From Paradise to Paradise

By Robert C. Oliver - Contributing columnist

Various people look at the Bible in various ways. To some, it is made up of the Old Testament and the New Testament, both applicable instructions for everyone today. Others look at the Old Testament as just some old history that really has no application for today and not really worth spending time studying. There are other views of the book as a whole, but we wish to briefly present a picture of the Bible as it reveals a single thread from beginning to end. It has been said that the Old Testament is the New Testament concealed and the New Testament is the Old Testament revealed. There is a lot of truth in this statement, but it still seems to fall short of explaining the big picture of the Bible.

Let us start by presenting a beginning and ending that are alluded to by our title. After creating the heavens and the earth, God created man and woman and placed them in the garden of Eden. Now, the word “paradise” is never used in reference to the garden of Eden in the Genesis account, but the description given in Genesis 2:9 certainly sounds like a paradise. In addition to that, it is noted that in the garden of Eden was “the tree of life”. In fact, after man sinned, God said, “Behold, the man is become as one of us, to know good and evil: and now, lest he put forth his hand, and take also of the tree of life, and eat, and live for ever: Therefore the Lord God sent him forth from the garden of Eden…” (Gen. 3:22-23). It was because of the sin of man that he was cast out of the garden in which the tree of life grew. We next read of this “tree of life” in the book of Revelation, when the Lord has John write, “…To him that overcometh will I give to eat of the tree of life, which is in the midst of the paradise of God” (Rev. 2:7). One might also recall that when Jesus was crucified he told the penitent thief, “…To day shalt thou be with me in paradise” (Luke 23:43). And. lastly, the “tree of life” is mentioned two times in the last chapter of the book of Revelation. John describing the vision of heaven said, “In the midst of the street of it, and on either side of the river, was there the tree of life…” and “Blessed are they that do his commandments, that they may have right to the tree of life, and may enter in through the gates into the city” (Rev. 22:2, 14). Thus, man lost paradise in Genesis chapter three and paradise can be found in eternity by adherence to the will of God.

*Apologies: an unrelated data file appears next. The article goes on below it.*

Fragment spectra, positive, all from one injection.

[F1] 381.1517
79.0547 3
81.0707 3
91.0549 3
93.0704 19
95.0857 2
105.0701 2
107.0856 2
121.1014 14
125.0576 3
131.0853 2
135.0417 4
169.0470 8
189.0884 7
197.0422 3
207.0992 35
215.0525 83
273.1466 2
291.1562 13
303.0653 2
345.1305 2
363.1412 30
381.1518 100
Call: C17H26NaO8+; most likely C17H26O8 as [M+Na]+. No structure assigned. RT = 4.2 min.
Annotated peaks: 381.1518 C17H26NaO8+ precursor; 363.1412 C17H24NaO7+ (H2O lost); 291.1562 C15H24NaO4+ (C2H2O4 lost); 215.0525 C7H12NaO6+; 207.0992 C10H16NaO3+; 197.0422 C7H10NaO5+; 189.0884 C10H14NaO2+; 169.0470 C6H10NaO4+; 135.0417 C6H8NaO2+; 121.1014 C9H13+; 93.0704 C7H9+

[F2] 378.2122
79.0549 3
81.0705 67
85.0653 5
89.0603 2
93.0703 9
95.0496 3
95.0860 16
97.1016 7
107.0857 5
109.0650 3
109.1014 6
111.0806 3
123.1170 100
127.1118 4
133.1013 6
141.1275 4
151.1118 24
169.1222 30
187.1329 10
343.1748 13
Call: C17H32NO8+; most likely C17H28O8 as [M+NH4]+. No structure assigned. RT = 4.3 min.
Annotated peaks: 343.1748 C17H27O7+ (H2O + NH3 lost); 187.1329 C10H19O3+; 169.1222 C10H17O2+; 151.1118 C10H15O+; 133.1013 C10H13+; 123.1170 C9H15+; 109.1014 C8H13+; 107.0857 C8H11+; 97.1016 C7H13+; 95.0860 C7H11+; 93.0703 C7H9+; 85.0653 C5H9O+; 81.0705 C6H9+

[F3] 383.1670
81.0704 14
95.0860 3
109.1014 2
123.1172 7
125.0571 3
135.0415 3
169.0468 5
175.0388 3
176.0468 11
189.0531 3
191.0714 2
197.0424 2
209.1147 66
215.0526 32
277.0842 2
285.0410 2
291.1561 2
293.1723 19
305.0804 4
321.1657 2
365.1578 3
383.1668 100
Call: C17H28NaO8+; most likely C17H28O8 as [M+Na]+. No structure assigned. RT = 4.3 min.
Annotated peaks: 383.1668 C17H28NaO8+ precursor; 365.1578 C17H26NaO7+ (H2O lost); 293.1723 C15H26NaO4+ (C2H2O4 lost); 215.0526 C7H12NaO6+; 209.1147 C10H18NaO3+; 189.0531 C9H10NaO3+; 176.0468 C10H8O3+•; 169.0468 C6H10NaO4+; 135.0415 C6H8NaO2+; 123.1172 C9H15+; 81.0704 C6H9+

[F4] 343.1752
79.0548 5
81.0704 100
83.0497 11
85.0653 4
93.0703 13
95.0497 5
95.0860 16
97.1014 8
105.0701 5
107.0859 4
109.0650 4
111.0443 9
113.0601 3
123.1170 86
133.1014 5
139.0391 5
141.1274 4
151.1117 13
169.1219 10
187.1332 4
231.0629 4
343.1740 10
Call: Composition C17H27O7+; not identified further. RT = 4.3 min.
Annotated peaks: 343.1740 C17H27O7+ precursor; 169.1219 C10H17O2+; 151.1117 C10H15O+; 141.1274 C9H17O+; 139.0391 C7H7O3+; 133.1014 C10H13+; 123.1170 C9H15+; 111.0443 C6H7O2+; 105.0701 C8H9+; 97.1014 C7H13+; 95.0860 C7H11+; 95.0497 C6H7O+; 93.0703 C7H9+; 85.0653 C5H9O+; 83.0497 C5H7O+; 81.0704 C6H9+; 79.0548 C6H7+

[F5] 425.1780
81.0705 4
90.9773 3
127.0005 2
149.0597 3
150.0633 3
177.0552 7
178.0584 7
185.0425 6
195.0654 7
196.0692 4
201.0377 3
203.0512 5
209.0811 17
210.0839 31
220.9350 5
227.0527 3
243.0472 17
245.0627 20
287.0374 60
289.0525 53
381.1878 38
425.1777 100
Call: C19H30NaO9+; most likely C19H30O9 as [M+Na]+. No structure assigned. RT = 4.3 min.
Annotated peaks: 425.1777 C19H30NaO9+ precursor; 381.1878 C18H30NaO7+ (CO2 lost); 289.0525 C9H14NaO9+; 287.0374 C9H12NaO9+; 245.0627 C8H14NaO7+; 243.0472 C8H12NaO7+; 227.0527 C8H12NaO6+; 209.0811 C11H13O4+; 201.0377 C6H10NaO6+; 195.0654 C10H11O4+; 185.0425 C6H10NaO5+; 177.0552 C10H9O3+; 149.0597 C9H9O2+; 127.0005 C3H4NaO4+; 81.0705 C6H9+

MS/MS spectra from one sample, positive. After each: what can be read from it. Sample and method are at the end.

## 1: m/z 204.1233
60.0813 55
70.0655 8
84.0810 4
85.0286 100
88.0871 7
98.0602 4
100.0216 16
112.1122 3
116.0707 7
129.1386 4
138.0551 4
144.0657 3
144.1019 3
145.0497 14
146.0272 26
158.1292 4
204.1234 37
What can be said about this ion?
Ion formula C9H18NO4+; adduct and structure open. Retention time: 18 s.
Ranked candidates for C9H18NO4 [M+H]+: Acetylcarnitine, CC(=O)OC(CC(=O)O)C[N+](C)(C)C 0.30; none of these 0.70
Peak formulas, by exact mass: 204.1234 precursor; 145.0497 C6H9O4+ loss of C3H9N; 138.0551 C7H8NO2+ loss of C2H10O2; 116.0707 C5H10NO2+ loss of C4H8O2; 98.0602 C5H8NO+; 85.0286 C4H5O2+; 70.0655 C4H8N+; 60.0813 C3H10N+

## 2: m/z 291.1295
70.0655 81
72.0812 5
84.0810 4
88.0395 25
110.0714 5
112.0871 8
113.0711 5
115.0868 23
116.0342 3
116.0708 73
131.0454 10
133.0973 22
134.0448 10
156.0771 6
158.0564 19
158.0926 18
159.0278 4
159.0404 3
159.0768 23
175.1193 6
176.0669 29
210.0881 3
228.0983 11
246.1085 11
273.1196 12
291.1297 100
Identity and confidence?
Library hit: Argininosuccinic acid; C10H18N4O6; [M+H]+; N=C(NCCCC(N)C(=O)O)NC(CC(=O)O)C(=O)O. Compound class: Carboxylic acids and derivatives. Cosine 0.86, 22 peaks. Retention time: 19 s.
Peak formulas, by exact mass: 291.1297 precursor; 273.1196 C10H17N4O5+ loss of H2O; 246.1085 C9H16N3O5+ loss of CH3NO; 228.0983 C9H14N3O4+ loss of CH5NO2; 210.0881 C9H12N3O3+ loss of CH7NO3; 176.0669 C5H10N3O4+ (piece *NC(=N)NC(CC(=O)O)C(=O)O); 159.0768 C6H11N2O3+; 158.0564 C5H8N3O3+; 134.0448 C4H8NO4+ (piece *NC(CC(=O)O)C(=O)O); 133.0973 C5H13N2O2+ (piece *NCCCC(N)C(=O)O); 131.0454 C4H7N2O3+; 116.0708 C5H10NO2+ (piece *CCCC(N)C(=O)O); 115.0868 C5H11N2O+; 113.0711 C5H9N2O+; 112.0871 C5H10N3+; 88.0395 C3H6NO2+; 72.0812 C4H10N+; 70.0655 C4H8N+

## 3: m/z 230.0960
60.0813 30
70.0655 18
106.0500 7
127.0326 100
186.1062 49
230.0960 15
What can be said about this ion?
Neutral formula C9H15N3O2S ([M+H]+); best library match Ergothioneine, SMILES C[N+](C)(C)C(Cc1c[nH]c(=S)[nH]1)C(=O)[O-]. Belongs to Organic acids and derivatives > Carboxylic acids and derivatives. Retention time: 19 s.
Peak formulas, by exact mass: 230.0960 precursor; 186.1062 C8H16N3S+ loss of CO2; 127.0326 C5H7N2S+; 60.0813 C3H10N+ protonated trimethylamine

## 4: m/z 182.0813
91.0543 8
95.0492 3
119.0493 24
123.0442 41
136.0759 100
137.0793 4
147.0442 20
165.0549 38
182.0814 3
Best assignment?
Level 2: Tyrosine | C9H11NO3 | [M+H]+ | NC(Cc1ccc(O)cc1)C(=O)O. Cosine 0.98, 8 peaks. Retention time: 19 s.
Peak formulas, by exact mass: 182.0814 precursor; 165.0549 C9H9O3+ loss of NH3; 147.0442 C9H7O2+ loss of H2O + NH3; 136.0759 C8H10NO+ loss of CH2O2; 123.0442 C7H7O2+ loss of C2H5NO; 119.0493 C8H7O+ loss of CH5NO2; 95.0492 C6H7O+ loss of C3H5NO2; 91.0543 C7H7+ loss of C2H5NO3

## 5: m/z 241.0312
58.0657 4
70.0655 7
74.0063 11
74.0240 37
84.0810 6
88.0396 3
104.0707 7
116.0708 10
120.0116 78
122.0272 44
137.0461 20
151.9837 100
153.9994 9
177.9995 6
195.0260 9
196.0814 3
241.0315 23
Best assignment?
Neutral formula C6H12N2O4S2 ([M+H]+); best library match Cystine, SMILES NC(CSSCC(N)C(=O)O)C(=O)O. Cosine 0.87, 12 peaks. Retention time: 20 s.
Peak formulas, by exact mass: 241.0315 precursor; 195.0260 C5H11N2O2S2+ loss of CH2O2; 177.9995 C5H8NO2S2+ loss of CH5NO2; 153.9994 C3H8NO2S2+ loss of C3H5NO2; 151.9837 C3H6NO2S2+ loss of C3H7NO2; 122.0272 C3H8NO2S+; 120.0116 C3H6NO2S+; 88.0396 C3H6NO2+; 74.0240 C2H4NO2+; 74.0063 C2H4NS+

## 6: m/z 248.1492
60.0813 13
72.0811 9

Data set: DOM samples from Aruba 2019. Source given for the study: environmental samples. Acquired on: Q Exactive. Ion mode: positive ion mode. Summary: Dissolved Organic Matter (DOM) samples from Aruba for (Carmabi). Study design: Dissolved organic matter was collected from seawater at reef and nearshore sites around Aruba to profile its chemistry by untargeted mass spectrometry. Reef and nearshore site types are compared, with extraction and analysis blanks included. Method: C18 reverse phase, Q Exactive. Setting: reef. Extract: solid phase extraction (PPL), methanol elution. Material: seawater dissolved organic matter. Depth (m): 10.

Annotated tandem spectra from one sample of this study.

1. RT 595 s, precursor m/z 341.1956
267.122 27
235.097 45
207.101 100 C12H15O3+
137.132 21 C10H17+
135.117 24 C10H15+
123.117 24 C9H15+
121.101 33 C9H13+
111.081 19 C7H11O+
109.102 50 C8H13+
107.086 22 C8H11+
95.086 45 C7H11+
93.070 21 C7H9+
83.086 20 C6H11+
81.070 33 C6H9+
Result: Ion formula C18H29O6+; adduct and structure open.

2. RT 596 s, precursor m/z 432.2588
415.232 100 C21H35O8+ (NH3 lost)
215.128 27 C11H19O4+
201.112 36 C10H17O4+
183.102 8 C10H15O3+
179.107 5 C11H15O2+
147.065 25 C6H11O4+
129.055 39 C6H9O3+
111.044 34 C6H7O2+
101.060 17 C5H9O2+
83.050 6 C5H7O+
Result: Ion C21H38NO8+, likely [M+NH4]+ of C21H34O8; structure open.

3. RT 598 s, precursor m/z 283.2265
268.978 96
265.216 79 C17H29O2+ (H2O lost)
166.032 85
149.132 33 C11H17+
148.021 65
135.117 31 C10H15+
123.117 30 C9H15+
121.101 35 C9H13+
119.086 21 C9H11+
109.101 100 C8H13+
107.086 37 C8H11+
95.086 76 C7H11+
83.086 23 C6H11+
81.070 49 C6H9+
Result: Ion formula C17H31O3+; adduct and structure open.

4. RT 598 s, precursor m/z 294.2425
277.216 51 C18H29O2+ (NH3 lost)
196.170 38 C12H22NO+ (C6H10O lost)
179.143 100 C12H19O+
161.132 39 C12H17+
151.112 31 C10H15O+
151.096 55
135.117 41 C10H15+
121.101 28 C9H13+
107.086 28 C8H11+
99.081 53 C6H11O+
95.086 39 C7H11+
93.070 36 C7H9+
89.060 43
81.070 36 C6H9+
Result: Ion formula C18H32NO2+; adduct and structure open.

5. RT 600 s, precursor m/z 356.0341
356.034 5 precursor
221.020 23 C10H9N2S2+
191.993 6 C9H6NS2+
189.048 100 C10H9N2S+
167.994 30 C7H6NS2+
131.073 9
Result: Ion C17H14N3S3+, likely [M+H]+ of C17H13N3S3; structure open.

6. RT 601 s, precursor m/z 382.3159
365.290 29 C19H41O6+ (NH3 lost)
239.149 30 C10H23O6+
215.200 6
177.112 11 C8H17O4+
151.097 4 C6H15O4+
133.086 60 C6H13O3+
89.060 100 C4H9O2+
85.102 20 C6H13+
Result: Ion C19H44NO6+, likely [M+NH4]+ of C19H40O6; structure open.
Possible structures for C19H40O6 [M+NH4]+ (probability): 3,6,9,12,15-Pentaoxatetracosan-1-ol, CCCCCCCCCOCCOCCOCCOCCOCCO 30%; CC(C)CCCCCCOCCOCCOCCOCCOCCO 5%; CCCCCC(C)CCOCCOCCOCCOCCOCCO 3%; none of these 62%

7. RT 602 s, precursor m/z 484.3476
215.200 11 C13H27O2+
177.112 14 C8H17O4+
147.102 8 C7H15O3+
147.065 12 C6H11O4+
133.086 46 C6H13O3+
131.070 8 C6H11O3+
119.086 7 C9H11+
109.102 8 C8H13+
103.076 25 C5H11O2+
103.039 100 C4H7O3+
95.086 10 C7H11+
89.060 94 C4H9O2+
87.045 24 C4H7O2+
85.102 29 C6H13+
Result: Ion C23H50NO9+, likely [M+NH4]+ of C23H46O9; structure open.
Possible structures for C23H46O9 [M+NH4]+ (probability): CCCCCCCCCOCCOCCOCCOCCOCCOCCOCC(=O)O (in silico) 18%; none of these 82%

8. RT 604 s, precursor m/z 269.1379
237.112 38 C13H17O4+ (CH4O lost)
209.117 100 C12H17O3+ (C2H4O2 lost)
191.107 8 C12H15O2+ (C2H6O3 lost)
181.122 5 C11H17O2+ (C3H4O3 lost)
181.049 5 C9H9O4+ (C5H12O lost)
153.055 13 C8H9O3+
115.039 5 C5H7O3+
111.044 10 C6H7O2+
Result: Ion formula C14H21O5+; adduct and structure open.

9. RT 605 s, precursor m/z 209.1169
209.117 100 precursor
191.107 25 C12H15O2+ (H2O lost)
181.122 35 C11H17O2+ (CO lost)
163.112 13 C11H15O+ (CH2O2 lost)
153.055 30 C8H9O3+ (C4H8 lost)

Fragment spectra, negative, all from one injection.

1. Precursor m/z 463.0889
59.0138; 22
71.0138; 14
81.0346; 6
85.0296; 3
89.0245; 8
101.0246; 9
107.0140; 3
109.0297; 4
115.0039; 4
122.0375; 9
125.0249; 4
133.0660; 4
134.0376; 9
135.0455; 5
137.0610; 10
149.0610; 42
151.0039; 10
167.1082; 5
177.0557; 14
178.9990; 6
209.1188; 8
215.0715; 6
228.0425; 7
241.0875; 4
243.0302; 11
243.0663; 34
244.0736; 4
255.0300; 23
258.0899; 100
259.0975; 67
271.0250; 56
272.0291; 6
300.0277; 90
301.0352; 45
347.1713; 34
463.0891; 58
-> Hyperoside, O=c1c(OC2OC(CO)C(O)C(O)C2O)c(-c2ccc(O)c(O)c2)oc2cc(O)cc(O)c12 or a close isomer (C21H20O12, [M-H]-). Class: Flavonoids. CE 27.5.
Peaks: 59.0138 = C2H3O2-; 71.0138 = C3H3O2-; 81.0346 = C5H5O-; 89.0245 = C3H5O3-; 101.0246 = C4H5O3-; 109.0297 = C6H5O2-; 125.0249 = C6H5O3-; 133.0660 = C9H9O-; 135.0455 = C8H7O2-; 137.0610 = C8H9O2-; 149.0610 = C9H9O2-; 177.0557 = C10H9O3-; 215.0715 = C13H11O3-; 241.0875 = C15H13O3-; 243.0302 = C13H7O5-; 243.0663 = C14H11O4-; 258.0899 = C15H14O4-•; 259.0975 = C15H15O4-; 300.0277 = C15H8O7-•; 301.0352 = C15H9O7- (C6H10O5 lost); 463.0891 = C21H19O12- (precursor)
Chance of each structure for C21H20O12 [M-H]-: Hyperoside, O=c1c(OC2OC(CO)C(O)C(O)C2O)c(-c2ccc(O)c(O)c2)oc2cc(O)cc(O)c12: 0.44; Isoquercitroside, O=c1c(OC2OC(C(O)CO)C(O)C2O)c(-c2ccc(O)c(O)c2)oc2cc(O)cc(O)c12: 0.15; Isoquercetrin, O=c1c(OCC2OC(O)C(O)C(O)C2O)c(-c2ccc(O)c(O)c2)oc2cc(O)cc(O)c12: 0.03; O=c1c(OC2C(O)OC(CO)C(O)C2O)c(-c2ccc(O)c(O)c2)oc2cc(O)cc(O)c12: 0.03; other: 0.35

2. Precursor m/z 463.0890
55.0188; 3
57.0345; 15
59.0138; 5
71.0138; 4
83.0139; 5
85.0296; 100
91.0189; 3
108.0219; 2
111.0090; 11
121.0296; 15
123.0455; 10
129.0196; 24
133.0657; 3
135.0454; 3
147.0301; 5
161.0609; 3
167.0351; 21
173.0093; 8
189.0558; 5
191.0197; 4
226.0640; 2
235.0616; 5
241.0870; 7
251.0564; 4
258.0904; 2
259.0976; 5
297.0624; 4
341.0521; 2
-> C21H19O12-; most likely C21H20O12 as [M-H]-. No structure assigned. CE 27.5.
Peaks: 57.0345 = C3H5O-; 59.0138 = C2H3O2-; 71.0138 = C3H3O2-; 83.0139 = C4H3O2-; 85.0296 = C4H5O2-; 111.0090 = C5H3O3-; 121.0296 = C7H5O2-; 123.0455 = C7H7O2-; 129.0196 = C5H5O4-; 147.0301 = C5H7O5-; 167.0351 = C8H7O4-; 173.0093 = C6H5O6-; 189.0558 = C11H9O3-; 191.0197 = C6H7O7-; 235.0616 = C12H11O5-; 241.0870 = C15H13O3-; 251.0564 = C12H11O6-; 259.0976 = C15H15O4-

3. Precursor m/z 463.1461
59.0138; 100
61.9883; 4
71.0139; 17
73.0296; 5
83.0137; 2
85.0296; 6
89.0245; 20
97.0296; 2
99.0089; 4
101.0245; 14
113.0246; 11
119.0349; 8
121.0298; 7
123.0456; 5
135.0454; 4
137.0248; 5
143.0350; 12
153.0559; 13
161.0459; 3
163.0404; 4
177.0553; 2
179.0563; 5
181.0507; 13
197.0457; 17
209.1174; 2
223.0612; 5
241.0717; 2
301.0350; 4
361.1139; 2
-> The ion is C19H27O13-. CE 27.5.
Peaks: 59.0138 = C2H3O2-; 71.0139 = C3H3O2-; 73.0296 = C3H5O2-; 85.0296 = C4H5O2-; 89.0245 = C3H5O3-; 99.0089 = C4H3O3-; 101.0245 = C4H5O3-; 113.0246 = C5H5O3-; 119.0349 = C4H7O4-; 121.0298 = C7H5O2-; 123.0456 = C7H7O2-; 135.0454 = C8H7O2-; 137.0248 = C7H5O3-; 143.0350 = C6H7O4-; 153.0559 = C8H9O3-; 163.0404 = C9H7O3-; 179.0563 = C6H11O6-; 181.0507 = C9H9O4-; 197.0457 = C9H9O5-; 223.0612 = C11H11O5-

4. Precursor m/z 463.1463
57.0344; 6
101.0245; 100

Beginning in that very chapter wherein man was cast out of paradise, the gradual revelation of the means of returning to paradise began to be revealed when God vaguely mentions some way in which the seed of woman shall bruise the very head of the devil (Gen. 3:15). The revelation begins to get clearer and clearer as one travels through the Old Testament. In Genesis chapter twelve, Abraham is given a promise which includes “all nations” being blessed by his seed. Much later, in the days of the apostle Paul, he cleared up any misunderstanding of who this seed of Abraham was when he wrote, “Now to Abraham and his seed were the promises made. He saith not, And to seeds, as of many; but as of one, And to thy seed, which is Christ” (Gal. 3:16). Just a little later in that same letter Paul said of that Old Testament law, “Wherefore the law was our schoolmaster to bring us unto Christ, that we might be justified by faith” (Gal. 3:24). The whole of the old testament law was for our learning, to lead us to a understanding of how Jesus Christ, the Son of God was the only way to forgiveness of sins and a return to the paradise of God. The book of Hebrews is one of the clearest references to the many parts of the old law that served as a shadow of the true kingdom of God. For instance, the Hebrew writer said, “Who serve unto the example and shadow of heavenly things, as Moses was admonished of God when he was about to make the tabernacle: for, See, saith he, that thou make all things according to the pattern showed to thee in the mount” (Heb. 8:5).

Indeed, the Old Testament is the New Testament revealed and the New Testament is the Old Testament revealed. In short, the whole picture of the Old Testament nation of Israel, they being God’s chosen people, even the worship arrangements and instructions, all are but a physical presentation of the spiritual Israel (Rom. 2:29; Gal. 3:27-29), Christians who are now the chosen of God (I Pet. 2:9) and are able to enter into the most holy place, not the one made of hands, but the one in heaven not available through that physical figure of the old, but made available through the sacrifice of the blood of Jesus Christ (Heb. 9:8-14). God “…hath delivered us from the power of darkness, and hath translated us into the kingdom of his dear Son” (Col. 1:13). One had to be physically born into the physical nation of Israel, but one must be born again (John 3:3, 5), a spiritual birth rather than a physical one (John 3:6) in order to become a citizen in the kingdom of heaven, a member of the Lords body, the church (John 3:5; Col. 1:18). In essence, the Old Testament is much like a great parable telling the story of the New Testament.

Robert Oliver is a longtime columnist with The Sampson Independent.

By Robert C. Oliver

Contributing columnist

Robert Oliver is a longtime columnist with The Sampson Independent.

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